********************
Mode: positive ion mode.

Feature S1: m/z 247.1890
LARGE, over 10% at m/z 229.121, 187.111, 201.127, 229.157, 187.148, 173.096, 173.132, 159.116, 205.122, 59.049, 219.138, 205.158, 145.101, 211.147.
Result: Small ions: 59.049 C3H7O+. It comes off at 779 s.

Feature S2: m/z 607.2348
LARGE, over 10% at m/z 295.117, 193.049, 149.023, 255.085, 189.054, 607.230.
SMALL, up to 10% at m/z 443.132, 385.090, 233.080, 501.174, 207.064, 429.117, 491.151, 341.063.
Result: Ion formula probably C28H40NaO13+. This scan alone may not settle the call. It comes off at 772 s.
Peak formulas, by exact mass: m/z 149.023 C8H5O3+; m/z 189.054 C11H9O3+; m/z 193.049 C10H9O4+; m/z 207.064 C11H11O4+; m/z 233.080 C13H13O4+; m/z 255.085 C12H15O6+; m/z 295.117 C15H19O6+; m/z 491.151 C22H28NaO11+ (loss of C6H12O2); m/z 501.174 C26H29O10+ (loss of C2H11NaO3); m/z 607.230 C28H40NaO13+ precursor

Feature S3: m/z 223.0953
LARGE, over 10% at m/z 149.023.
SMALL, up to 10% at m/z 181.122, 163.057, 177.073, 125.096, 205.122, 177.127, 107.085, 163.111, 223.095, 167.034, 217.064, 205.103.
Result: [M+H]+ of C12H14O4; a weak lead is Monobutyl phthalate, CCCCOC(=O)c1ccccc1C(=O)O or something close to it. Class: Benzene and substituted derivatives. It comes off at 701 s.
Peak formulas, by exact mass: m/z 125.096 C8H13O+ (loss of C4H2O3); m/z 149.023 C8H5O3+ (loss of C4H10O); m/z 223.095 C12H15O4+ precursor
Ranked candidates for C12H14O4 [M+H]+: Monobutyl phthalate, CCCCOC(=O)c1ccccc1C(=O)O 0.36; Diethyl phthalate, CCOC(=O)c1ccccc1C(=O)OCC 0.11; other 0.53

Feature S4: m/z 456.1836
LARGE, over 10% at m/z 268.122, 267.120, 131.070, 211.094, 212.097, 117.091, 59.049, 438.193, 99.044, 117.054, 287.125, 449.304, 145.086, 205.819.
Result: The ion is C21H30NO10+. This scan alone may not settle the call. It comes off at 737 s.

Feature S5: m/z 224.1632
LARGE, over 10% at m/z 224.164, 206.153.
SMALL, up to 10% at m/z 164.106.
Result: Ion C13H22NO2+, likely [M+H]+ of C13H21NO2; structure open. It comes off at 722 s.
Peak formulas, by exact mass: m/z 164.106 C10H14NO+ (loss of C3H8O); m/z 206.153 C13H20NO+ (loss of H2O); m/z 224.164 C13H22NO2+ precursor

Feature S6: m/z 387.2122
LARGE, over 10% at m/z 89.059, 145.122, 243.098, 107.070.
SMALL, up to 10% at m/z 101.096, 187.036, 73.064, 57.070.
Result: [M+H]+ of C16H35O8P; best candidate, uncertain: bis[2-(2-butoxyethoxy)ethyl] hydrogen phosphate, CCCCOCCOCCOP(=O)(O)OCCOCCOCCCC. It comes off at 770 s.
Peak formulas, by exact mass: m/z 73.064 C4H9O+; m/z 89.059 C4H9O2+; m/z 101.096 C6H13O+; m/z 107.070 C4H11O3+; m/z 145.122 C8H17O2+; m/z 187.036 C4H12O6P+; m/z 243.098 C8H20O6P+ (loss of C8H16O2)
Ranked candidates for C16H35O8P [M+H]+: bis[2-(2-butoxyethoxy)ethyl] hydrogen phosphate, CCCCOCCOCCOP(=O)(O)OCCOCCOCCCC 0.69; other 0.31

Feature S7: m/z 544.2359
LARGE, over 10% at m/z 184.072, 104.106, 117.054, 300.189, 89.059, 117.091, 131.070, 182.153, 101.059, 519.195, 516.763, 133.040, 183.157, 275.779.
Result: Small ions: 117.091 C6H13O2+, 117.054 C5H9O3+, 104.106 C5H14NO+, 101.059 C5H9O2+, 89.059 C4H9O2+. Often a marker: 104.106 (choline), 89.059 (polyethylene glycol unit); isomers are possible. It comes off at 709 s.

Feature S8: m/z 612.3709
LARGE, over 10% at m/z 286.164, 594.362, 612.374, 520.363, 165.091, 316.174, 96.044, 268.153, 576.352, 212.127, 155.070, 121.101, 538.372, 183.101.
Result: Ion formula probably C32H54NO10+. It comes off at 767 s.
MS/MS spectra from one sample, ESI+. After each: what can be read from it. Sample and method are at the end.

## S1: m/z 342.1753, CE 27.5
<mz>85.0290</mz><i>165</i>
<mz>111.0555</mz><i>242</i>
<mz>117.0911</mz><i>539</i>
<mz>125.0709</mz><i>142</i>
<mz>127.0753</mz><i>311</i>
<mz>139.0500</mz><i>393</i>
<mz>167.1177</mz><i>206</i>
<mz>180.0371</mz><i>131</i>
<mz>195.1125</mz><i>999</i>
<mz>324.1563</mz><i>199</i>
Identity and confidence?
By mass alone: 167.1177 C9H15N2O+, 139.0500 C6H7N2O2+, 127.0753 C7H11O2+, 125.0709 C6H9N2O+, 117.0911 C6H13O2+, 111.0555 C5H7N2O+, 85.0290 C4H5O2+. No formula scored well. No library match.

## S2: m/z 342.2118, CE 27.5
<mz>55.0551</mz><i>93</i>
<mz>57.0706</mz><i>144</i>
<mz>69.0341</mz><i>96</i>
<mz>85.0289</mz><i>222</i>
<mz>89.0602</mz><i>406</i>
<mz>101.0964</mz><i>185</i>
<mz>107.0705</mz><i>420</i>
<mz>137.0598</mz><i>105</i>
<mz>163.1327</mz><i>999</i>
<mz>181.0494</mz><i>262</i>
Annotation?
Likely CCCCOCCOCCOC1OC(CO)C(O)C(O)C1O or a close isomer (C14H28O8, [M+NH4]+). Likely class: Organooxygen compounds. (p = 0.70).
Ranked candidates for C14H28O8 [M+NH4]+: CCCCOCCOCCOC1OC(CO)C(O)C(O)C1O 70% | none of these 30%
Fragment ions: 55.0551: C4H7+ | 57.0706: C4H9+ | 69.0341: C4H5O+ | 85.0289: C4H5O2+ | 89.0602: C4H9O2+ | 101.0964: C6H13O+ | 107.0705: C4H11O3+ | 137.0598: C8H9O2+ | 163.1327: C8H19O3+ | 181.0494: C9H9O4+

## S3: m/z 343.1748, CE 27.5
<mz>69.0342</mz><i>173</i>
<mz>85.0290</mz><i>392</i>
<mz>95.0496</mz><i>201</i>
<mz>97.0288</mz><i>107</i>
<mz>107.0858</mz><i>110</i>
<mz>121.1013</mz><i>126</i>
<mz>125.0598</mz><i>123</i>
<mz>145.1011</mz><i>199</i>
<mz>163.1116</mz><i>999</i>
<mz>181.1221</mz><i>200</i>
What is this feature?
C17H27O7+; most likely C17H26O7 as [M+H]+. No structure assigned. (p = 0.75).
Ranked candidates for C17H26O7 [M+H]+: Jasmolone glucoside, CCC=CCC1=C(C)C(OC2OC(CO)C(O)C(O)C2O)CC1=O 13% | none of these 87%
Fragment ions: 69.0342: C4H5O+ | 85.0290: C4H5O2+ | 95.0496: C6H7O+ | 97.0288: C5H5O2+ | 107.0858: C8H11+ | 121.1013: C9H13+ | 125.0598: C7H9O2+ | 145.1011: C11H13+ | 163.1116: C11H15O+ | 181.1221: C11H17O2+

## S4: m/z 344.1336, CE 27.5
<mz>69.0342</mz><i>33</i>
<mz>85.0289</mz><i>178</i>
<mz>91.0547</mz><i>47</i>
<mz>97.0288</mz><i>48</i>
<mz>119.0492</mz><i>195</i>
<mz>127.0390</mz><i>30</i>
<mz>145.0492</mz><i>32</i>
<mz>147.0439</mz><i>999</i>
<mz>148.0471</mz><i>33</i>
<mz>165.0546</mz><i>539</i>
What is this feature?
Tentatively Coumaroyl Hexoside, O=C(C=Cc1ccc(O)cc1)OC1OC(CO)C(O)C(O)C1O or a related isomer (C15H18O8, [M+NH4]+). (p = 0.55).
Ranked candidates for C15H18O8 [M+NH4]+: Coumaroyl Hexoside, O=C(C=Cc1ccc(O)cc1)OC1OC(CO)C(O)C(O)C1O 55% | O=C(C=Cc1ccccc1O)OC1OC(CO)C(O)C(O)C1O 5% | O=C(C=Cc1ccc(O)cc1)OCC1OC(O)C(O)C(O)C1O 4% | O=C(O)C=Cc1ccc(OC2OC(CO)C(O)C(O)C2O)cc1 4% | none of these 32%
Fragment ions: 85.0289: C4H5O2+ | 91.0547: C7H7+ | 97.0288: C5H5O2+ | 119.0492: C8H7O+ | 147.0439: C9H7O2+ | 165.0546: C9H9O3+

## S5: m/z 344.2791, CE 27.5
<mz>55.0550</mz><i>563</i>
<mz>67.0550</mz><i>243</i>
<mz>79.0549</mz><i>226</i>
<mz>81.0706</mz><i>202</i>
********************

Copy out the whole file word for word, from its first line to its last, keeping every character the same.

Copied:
Mode: positive ion mode.

Feature S1: m/z 247.1890
LARGE, over 10% at m/z 229.121, 187.111, 201.127, 229.157, 187.148, 173.096, 173.132, 159.116, 205.122, 59.049, 219.138, 205.158, 145.101, 211.147.
Result: Small ions: 59.049 C3H7O+. It comes off at 779 s.

Feature S2: m/z 607.2348
LARGE, over 10% at m/z 295.117, 193.049, 149.023, 255.085, 189.054, 607.230.
SMALL, up to 10% at m/z 443.132, 385.090, 233.080, 501.174, 207.064, 429.117, 491.151, 341.063.
Result: Ion formula probably C28H40NaO13+. This scan alone may not settle the call. It comes off at 772 s.
Peak formulas, by exact mass: m/z 149.023 C8H5O3+; m/z 189.054 C11H9O3+; m/z 193.049 C10H9O4+; m/z 207.064 C11H11O4+; m/z 233.080 C13H13O4+; m/z 255.085 C12H15O6+; m/z 295.117 C15H19O6+; m/z 491.151 C22H28NaO11+ (loss of C6H12O2); m/z 501.174 C26H29O10+ (loss of C2H11NaO3); m/z 607.230 C28H40NaO13+ precursor

Feature S3: m/z 223.0953
LARGE, over 10% at m/z 149.023.
SMALL, up to 10% at m/z 181.122, 163.057, 177.073, 125.096, 205.122, 177.127, 107.085, 163.111, 223.095, 167.034, 217.064, 205.103.
Result: [M+H]+ of C12H14O4; a weak lead is Monobutyl phthalate, CCCCOC(=O)c1ccccc1C(=O)O or something close to it. Class: Benzene and substituted derivatives. It comes off at 701 s.
Peak formulas, by exact mass: m/z 125.096 C8H13O+ (loss of C4H2O3); m/z 149.023 C8H5O3+ (loss of C4H10O); m/z 223.095 C12H15O4+ precursor
Ranked candidates for C12H14O4 [M+H]+: Monobutyl phthalate, CCCCOC(=O)c1ccccc1C(=O)O 0.36; Diethyl phthalate, CCOC(=O)c1ccccc1C(=O)OCC 0.11; other 0.53

Feature S4: m/z 456.1836
LARGE, over 10% at m/z 268.122, 267.120, 131.070, 211.094, 212.097, 117.091, 59.049, 438.193, 99.044, 117.054, 287.125, 449.304, 145.086, 205.819.
Result: The ion is C21H30NO10+. This scan alone may not settle the call. It comes off at 737 s.

Feature S5: m/z 224.1632
LARGE, over 10% at m/z 224.164, 206.153.
SMALL, up to 10% at m/z 164.106.
Result: Ion C13H22NO2+, likely [M+H]+ of C13H21NO2; structure open. It comes off at 722 s.
Peak formulas, by exact mass: m/z 164.106 C10H14NO+ (loss of C3H8O); m/z 206.153 C13H20NO+ (loss of H2O); m/z 224.164 C13H22NO2+ precursor

Feature S6: m/z 387.2122
LARGE, over 10% at m/z 89.059, 145.122, 243.098, 107.070.
SMALL, up to 10% at m/z 101.096, 187.036, 73.064, 57.070.
Result: [M+H]+ of C16H35O8P; best candidate, uncertain: bis[2-(2-butoxyethoxy)ethyl] hydrogen phosphate, CCCCOCCOCCOP(=O)(O)OCCOCCOCCCC. It comes off at 770 s.
Peak formulas, by exact mass: m/z 73.064 C4H9O+; m/z 89.059 C4H9O2+; m/z 101.096 C6H13O+; m/z 107.070 C4H11O3+; m/z 145.122 C8H17O2+; m/z 187.036 C4H12O6P+; m/z 243.098 C8H20O6P+ (loss of C8H16O2)
Ranked candidates for C16H35O8P [M+H]+: bis[2-(2-butoxyethoxy)ethyl] hydrogen phosphate, CCCCOCCOCCOP(=O)(O)OCCOCCOCCCC 0.69; other 0.31

Feature S7: m/z 544.2359
LARGE, over 10% at m/z 184.072, 104.106, 117.054, 300.189, 89.059, 117.091, 131.070, 182.153, 101.059, 519.195, 516.763, 133.040, 183.157, 275.779.
Result: Small ions: 117.091 C6H13O2+, 117.054 C5H9O3+, 104.106 C5H14NO+, 101.059 C5H9O2+, 89.059 C4H9O2+. Often a marker: 104.106 (choline), 89.059 (polyethylene glycol unit); isomers are possible. It comes off at 709 s.

Feature S8: m/z 612.3709
LARGE, over 10% at m/z 286.164, 594.362, 612.374, 520.363, 165.091, 316.174, 96.044, 268.153, 576.352, 212.127, 155.070, 121.101, 538.372, 183.101.
Result: Ion formula probably C32H54NO10+. It comes off at 767 s.
MS/MS spectra from one sample, ESI+. After each: what can be read from it. Sample and method are at the end.

## S1: m/z 342.1753, CE 27.5
<mz>85.0290</mz><i>165</i>
<mz>111.0555</mz><i>242</i>
<mz>117.0911</mz><i>539</i>
<mz>125.0709</mz><i>142</i>
<mz>127.0753</mz><i>311</i>
<mz>139.0500</mz><i>393</i>
<mz>167.1177</mz><i>206</i>
<mz>180.0371</mz><i>131</i>
<mz>195.1125</mz><i>999</i>
<mz>324.1563</mz><i>199</i>
Identity and confidence?
By mass alone: 167.1177 C9H15N2O+, 139.0500 C6H7N2O2+, 127.0753 C7H11O2+, 125.0709 C6H9N2O+, 117.0911 C6H13O2+, 111.0555 C5H7N2O+, 85.0290 C4H5O2+. No formula scored well. No library match.

## S2: m/z 342.2118, CE 27.5
<mz>55.0551</mz><i>93</i>
<mz>57.0706</mz><i>144</i>
<mz>69.0341</mz><i>96</i>
<mz>85.0289</mz><i>222</i>
<mz>89.0602</mz><i>406</i>
<mz>101.0964</mz><i>185</i>
<mz>107.0705</mz><i>420</i>
<mz>137.0598</mz><i>105</i>
<mz>163.1327</mz><i>999</i>
<mz>181.0494</mz><i>262</i>
Annotation?
Likely CCCCOCCOCCOC1OC(CO)C(O)C(O)C1O or a close isomer (C14H28O8, [M+NH4]+). Likely class: Organooxygen compounds. (p = 0.70).
Ranked candidates for C14H28O8 [M+NH4]+: CCCCOCCOCCOC1OC(CO)C(O)C(O)C1O 70% | none of these 30%
Fragment ions: 55.0551: C4H7+ | 57.0706: C4H9+ | 69.0341: C4H5O+ | 85.0289: C4H5O2+ | 89.0602: C4H9O2+ | 101.0964: C6H13O+ | 107.0705: C4H11O3+ | 137.0598: C8H9O2+ | 163.1327: C8H19O3+ | 181.0494: C9H9O4+

## S3: m/z 343.1748, CE 27.5
<mz>69.0342</mz><i>173</i>
<mz>85.0290</mz><i>392</i>
<mz>95.0496</mz><i>201</i>
<mz>97.0288</mz><i>107</i>
<mz>107.0858</mz><i>110</i>
<mz>121.1013</mz><i>126</i>
<mz>125.0598</mz><i>123</i>
<mz>145.1011</mz><i>199</i>
<mz>163.1116</mz><i>999</i>
<mz>181.1221</mz><i>200</i>
What is this feature?
C17H27O7+; most likely C17H26O7 as [M+H]+. No structure assigned. (p = 0.75).
Ranked candidates for C17H26O7 [M+H]+: Jasmolone glucoside, CCC=CCC1=C(C)C(OC2OC(CO)C(O)C(O)C2O)CC1=O 13% | none of these 87%
Fragment ions: 69.0342: C4H5O+ | 85.0290: C4H5O2+ | 95.0496: C6H7O+ | 97.0288: C5H5O2+ | 107.0858: C8H11+ | 121.1013: C9H13+ | 125.0598: C7H9O2+ | 145.1011: C11H13+ | 163.1116: C11H15O+ | 181.1221: C11H17O2+

## S4: m/z 344.1336, CE 27.5
<mz>69.0342</mz><i>33</i>
<mz>85.0289</mz><i>178</i>
<mz>91.0547</mz><i>47</i>
<mz>97.0288</mz><i>48</i>
<mz>119.0492</mz><i>195</i>
<mz>127.0390</mz><i>30</i>
<mz>145.0492</mz><i>32</i>
<mz>147.0439</mz><i>999</i>
<mz>148.0471</mz><i>33</i>
<mz>165.0546</mz><i>539</i>
What is this feature?
Tentatively Coumaroyl Hexoside, O=C(C=Cc1ccc(O)cc1)OC1OC(CO)C(O)C(O)C1O or a related isomer (C15H18O8, [M+NH4]+). (p = 0.55).
Ranked candidates for C15H18O8 [M+NH4]+: Coumaroyl Hexoside, O=C(C=Cc1ccc(O)cc1)OC1OC(CO)C(O)C(O)C1O 55% | O=C(C=Cc1ccccc1O)OC1OC(CO)C(O)C(O)C1O 5% | O=C(C=Cc1ccc(O)cc1)OCC1OC(O)C(O)C(O)C1O 4% | O=C(O)C=Cc1ccc(OC2OC(CO)C(O)C(O)C2O)cc1 4% | none of these 32%
Fragment ions: 85.0289: C4H5O2+ | 91.0547: C7H7+ | 97.0288: C5H5O2+ | 119.0492: C8H7O+ | 147.0439: C9H7O2+ | 165.0546: C9H9O3+

## S5: m/z 344.2791, CE 27.5
<mz>55.0550</mz><i>563</i>
<mz>67.0550</mz><i>243</i>
<mz>79.0549</mz><i>226</i>
<mz>81.0706</mz><i>202</i>